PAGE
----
Civil service chief’s future in doubt as Johnson eyes Whitehall shake-up

“Mark Sedwill’s future at the centre of Boris Johnson’s administration is under threat according to cabinet ministers and senior Whitehall officials, who predict the influential head of the civil service could leave his job later this year. Sir Mark, who has held the post of cabinet secretary since 2018, has been “unhappy” during the past few months, according to senior civil servants, amid growing tensions inside Downing Street over its handling of the coronavirus crisis. Despite facing calls to resign over his trip to Durham during the UK’s Covid-19 lockdown, Mr Johnson’s chief of staff, Dominic Cummings, remains determined to shake up the civil service.” – FT

Philip Collins: Cummings is right about civil service failings

“In his magisterial study Whitehall, Peter Hennessy summarises the Fulton critique. The civil service in 1968 was too hospitable to the amateur and the generalist; scientists, engineers and specialists were accorded little weight, skilled managers were rare, promotion was based on longevity rather than ability and the service was parochial and impervious to relevant influence from the outside. It could all have been written in 1854 and it could, with minor caveats, have been written yesterday. Which is why, a half century on, Mr Cummings is ready to have another go at the people Max Weber once called “the permanent residents of the house of power”.” – The Times

  • Chief of Staff must give ministers more latitude for the battle ahead – Fraser Nelson, Daily Telegraph

Tory ‘revolt grows’ over end to child migrant deals

“Boris Johnson is facing a mounting rebellion from Tory MPs who want to guarantee the rights of lone migrant children to seek refuge in the UK. Six Tory MPs, including two former ministers, have put their names to a Labour amendment seeking to provide legal routes for unaccompanied children. Two schemes enabling them to claim asylum are coming to an end. One route known as the “Dubs scheme”, named after the former child refugee and campaigner Lord Dubs, was created in 2016 and allows lone minors with no family in the UK to resettle. However, it reached its 480-place capacity last month.” – The Times

Hunt says ‘groupthink’ slowed coronavirus response

“The U.K.’s former health secretary claimed the country’s slow response to coronavirus is partly down to “groupthink” among top scientists and civil servants that led to a focus on preparing for pandemic flu rather than learning from previous outbreaks of SARS and MERS in Asia. Jeremy Hunt, who now chairs the House of Commons health committee, told POLITICO that if scientific advice presented to ministers was more “transparent,” the U.K. may have taken different decisions in the earlier stages of the coronavirus crisis. The U.K. currently has the third highest death toll in the world, behind the U.S. and Brazil. Neil Ferguson, a former top scientific adviser to the U.K. government, told a Commons committee on June 10 that the death toll could have been halved if the U.K. had locked down earlier.” – Politico

  • Hancock introduces ‘walk-through’ test centres following fierce criticism – The Guardian
  • Covid-19 antibody tests raise doubts over accuracy and utility, study finds – FT
  • Europe has seen a surge in coronavirus cases since easing lockdown, WHO warns – Daily Mail

Comment:

  • Testing failures leave Britain shrouded in fear – Jeremy Warner, Daily Telegraph

>Today: Maria Higson in Comment: The Coronavirus has already changed the NHS. Now it can be transformed for the better. Here’s how.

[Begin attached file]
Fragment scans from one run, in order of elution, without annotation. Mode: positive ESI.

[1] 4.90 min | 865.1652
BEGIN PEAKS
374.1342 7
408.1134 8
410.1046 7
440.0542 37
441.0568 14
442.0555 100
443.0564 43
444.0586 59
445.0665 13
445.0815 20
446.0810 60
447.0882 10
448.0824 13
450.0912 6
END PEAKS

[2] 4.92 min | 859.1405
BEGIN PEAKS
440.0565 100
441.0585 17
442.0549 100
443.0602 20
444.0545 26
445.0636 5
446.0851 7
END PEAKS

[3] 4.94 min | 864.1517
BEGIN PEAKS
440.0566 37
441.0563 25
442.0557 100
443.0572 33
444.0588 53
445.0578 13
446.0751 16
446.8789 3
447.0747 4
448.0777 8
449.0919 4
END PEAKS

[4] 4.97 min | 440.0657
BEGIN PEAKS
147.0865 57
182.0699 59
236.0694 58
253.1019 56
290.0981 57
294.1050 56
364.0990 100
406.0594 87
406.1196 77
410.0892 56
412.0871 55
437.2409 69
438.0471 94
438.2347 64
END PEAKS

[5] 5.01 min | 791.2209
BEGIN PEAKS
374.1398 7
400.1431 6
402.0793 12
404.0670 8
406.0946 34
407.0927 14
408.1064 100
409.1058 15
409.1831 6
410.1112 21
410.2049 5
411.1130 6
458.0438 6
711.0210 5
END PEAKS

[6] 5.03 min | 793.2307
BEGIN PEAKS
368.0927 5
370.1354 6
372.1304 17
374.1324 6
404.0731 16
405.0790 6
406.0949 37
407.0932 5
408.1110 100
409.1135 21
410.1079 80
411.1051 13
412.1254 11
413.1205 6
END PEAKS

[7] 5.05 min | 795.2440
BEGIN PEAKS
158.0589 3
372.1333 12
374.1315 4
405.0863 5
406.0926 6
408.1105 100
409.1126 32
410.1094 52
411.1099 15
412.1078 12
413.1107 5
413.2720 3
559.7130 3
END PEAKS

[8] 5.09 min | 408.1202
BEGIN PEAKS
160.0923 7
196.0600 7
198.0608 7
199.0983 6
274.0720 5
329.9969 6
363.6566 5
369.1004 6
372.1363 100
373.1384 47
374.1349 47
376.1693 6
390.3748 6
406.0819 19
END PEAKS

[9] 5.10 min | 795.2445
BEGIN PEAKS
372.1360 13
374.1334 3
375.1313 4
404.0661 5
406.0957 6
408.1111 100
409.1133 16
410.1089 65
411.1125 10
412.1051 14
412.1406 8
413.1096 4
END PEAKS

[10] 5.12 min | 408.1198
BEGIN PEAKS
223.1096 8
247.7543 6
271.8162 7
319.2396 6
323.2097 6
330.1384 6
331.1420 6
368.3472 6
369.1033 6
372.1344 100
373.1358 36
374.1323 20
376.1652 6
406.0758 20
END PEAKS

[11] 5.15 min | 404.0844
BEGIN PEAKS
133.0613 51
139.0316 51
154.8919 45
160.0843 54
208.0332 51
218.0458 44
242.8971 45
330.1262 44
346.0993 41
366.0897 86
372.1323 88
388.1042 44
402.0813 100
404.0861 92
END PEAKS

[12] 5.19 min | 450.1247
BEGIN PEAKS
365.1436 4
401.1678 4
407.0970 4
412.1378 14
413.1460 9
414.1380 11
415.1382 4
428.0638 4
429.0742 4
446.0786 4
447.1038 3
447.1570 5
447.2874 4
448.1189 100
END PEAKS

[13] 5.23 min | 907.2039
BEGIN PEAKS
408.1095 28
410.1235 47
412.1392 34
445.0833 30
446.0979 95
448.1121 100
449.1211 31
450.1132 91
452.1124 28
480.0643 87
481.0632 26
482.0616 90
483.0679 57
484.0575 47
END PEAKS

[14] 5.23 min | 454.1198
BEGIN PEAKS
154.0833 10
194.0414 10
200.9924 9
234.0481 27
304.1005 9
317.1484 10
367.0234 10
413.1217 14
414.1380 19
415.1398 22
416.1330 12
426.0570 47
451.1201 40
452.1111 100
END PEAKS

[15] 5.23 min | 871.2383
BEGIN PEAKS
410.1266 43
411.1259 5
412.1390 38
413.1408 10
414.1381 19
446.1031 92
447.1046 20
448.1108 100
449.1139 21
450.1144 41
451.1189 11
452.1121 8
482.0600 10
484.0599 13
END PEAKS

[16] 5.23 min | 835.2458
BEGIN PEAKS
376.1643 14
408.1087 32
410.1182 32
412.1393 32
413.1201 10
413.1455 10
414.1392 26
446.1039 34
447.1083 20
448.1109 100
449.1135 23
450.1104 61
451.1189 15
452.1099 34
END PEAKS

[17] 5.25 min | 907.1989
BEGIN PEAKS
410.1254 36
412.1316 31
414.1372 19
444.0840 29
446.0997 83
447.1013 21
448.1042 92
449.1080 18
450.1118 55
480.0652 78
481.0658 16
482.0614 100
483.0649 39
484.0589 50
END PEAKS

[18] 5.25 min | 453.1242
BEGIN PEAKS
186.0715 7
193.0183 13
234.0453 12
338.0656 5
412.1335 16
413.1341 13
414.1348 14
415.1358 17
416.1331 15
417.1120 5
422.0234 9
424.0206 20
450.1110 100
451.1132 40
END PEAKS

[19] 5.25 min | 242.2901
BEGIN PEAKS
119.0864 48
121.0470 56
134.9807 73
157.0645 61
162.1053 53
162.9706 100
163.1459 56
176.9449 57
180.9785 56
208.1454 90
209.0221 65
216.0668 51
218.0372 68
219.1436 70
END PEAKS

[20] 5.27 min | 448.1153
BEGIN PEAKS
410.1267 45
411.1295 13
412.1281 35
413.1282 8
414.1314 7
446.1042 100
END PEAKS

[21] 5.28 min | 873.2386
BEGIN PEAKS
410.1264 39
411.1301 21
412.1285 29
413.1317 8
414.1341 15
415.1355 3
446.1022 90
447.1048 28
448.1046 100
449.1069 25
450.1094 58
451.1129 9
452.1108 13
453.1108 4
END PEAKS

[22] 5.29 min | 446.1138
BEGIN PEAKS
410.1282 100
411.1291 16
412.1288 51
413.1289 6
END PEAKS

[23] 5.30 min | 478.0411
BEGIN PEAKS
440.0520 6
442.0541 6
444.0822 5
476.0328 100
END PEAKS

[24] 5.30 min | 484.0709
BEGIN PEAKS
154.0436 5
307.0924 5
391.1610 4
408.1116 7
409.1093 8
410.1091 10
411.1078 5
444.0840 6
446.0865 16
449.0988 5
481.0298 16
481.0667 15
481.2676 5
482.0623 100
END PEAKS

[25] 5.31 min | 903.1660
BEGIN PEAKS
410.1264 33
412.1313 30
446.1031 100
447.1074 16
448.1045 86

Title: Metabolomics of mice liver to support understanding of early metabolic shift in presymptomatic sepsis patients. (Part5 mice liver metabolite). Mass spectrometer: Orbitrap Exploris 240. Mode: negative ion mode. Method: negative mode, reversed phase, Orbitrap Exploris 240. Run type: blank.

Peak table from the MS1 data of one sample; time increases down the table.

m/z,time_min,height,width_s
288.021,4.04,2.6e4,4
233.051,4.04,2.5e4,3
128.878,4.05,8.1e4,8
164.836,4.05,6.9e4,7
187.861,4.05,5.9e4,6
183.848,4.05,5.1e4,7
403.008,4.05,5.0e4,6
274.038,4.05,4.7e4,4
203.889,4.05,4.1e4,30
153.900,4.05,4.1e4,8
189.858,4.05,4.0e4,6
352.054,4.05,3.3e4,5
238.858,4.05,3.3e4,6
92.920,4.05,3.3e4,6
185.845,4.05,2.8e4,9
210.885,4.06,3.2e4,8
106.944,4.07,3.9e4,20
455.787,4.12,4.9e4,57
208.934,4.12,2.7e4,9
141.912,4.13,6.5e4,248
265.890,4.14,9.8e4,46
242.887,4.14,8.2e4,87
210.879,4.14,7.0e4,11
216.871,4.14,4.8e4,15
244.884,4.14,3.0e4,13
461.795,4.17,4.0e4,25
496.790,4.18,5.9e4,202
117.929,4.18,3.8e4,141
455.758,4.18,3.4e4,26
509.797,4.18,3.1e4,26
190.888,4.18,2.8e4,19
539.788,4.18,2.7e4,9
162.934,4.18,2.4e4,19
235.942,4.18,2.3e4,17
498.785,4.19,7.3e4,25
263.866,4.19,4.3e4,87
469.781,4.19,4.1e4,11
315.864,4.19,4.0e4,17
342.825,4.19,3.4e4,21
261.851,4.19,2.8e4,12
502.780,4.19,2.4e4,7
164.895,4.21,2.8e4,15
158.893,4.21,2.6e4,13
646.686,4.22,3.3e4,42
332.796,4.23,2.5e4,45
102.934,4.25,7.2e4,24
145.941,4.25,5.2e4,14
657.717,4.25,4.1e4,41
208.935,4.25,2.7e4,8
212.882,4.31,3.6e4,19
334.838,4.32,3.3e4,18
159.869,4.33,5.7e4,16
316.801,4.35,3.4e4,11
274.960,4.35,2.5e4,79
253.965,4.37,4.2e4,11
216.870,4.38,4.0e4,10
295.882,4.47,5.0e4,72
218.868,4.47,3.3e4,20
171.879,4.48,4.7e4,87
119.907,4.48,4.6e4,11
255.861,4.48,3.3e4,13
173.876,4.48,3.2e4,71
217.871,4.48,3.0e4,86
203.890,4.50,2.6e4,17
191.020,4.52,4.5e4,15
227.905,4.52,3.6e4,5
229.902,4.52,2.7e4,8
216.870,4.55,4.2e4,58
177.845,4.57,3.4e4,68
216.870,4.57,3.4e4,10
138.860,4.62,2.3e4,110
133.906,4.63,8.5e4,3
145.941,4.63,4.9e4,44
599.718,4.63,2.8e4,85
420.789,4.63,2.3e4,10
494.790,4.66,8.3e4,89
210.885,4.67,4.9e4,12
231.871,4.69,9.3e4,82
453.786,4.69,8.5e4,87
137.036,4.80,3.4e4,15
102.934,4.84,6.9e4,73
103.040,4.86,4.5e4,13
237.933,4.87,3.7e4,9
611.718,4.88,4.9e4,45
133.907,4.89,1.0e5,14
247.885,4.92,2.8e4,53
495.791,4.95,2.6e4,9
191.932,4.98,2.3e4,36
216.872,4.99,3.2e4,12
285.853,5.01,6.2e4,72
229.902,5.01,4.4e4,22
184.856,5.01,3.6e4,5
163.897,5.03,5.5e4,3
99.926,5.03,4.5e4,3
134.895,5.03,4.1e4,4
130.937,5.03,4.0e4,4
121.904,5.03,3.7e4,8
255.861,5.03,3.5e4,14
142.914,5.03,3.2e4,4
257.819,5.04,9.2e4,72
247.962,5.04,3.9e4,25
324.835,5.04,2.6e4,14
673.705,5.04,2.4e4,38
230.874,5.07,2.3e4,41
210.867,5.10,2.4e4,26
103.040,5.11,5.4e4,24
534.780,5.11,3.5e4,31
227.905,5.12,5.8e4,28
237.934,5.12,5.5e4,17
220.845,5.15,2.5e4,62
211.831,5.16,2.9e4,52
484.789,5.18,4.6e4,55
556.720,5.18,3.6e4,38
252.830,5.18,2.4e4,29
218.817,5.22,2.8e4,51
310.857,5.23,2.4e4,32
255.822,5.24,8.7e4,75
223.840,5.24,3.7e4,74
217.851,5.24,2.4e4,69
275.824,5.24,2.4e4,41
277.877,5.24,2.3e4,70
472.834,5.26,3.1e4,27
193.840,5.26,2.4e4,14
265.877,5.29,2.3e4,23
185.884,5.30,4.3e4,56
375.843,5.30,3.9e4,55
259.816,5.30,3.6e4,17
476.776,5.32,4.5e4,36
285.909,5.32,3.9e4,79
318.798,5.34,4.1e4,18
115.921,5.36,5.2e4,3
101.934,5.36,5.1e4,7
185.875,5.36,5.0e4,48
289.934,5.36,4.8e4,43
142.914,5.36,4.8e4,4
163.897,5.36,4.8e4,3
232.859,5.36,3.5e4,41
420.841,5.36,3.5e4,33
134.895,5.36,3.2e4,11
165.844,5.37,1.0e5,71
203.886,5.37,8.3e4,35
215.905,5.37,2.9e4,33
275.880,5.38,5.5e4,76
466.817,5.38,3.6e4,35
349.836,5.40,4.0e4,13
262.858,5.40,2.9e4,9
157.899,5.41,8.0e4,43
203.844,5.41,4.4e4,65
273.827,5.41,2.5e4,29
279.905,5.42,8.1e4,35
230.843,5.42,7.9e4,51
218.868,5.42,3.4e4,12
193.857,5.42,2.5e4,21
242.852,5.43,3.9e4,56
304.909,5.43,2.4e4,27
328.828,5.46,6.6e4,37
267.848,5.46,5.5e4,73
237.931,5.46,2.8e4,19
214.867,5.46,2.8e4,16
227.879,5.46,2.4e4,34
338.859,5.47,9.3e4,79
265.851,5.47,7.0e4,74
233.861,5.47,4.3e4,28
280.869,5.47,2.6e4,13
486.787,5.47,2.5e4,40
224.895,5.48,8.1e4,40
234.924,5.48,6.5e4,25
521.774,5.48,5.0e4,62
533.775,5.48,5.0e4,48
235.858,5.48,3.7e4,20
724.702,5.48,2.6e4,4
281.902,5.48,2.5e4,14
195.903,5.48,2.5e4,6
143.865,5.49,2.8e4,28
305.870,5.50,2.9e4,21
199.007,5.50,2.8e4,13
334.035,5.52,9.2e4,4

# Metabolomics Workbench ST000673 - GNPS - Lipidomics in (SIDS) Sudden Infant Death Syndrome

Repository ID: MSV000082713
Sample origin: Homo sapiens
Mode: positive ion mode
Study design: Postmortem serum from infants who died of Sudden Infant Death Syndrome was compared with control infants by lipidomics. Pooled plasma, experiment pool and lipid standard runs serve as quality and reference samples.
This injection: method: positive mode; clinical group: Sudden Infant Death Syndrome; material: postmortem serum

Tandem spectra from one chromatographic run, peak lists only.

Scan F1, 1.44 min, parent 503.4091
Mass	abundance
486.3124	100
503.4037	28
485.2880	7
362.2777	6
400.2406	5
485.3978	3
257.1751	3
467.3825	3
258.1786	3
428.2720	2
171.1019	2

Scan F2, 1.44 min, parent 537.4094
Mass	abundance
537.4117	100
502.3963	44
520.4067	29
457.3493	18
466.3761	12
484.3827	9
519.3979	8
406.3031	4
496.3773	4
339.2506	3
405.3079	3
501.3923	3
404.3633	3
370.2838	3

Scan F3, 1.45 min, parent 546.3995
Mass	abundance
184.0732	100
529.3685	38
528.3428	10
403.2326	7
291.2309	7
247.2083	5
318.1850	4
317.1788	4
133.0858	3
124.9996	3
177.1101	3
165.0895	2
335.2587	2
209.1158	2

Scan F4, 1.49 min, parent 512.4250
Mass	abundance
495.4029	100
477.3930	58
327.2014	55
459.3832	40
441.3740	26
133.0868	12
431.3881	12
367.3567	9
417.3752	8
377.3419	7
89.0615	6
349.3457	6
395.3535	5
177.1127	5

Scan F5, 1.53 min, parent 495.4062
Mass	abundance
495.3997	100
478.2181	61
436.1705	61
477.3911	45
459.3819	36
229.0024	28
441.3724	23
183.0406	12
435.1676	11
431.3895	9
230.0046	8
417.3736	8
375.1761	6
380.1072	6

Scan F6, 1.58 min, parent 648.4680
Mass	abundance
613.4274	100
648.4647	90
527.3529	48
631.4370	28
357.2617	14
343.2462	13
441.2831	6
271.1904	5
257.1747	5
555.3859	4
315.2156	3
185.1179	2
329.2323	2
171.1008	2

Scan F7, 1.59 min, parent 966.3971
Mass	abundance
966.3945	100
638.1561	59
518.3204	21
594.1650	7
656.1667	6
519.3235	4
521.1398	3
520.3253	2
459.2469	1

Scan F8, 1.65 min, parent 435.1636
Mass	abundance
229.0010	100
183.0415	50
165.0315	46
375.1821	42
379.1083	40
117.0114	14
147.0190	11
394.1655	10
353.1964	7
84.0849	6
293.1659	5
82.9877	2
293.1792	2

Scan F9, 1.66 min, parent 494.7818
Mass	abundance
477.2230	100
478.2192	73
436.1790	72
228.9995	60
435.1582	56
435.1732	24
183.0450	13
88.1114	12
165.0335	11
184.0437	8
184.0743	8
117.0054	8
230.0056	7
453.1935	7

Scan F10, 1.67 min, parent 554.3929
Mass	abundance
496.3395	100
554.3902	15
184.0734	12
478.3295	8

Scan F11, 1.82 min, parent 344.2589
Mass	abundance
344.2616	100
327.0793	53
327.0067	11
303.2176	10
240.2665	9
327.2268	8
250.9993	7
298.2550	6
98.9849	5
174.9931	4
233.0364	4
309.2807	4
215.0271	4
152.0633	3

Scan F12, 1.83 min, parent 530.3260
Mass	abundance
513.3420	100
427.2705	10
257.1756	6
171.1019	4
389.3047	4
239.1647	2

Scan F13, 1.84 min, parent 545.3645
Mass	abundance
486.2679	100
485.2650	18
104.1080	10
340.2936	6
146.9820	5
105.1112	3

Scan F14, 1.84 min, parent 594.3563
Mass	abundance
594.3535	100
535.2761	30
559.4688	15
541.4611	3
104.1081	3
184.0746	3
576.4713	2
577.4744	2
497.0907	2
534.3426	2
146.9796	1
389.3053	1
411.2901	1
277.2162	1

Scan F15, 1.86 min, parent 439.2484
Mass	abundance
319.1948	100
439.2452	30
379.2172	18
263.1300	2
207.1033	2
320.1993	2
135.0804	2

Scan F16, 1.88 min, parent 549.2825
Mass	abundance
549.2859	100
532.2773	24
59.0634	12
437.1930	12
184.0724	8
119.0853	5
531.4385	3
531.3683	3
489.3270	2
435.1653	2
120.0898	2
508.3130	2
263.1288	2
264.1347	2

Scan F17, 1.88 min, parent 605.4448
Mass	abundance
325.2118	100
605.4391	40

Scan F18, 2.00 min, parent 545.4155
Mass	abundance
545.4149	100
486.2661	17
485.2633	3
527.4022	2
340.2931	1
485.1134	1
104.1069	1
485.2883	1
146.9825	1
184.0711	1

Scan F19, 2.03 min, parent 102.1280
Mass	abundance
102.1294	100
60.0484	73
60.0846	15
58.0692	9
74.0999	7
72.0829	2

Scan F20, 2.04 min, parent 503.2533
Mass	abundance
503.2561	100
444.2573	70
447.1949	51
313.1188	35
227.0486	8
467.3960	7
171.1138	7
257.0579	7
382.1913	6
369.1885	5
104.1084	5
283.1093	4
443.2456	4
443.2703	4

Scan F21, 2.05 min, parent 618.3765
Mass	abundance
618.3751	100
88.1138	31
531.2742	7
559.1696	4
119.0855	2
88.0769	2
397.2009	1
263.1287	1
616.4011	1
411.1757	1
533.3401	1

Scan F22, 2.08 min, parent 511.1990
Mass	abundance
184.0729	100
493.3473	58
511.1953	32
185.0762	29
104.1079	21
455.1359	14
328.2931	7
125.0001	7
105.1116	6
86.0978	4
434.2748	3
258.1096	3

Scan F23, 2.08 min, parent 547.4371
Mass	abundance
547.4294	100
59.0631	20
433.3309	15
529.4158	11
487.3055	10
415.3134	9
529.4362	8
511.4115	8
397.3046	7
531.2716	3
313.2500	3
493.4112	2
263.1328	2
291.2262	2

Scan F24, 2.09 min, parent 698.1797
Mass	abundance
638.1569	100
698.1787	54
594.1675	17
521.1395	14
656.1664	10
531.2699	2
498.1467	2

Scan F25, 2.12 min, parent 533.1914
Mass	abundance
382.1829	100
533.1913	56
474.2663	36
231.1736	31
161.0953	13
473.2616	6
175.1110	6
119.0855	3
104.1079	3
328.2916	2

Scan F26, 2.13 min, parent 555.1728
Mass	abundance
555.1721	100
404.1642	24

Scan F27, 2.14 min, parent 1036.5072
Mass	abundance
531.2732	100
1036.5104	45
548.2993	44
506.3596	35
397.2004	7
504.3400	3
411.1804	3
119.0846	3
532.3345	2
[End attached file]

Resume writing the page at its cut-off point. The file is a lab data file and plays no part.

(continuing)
Frost warns Barnier to ‘get real’ ahead of face-to-face showdown

“Britain’s chief negotiator David Frost has warned Michel Barnier to get real ahead of the pair’s first face-to-face meeting in months. David Frost hit back at the Frenchman’s claims No 10 is trying to cherry-pick a deal that would keep current access to the EU’s market. EU parliament leader: Johnson ‘seems unwilling to find compromise’ in Brexit talks. Both men will kick off an intensified round of talks at the Commission headquarters on Monday in a bid to strike a breakthrough… Mr Barnier has said a deal is within reach and he is ready to compromise if the UK follows suit.” – The Sun

  • EU parliament leader: Johnson ‘seems unwilling to find compromise’ in Brexit talks – The Guardian
  • Brussels plan to tie UK to EU car parts market – Daily Telegraph
  • Sturgeon warned: Extending Brexit transition period would HARM post-pandemic recovery – Daily Express

>Yesterday: Stephen Booth’s column: While UK-EU talks gather momentum, Britain should continue to diversify its trading relationships.

Starmer battles with Labour left after sacking Long Bailey

“Sir Keir Starmer was in a stand-off with the Labour left last night after he sacked his former leadership rival Rebecca Long Bailey. Moderates hailed the leader’s boldness after he dismissed Ms Long Bailey as shadow education secretary for sharing an article that contained an “antisemitic conspiracy theory”. But Corbynite shadow ministers saw the move as a declaration of war against the Labour left and were threatening to walk out.More than a dozen members of the Socialist Campaign Group, the hard left caucus in the parliamentary party, are on the front bench. Sir Keir initially refused to meet them last night to repair relations, but is expected to do so today.” – The Times

Comment:

  • Starmer is showing he is serious about reforming Labour – Tom Harris, Daily Telegraph

Editorial:

  • Starmer has shown leadership in cracking down on antisemitism – The Times

>Yesterday: Left Watch: Starmer sends a double message by dismissing Long-Bailey

News in Brief:

  • Can Starmer stop Labour spiralling into the identity politics abyss? – Tom Harris, CapX
  • Oxford dons have every right to fear their students – Lars Larundson, The Critic
  • Why doesn’t porn ever get cancelled? – Sarah Ditum, UnHerd
  • Biden might be better for Brexit Britain – James Forsyth, The Spectator
  • Why vaping could be a silver bullet – Adam Lehodey, 1828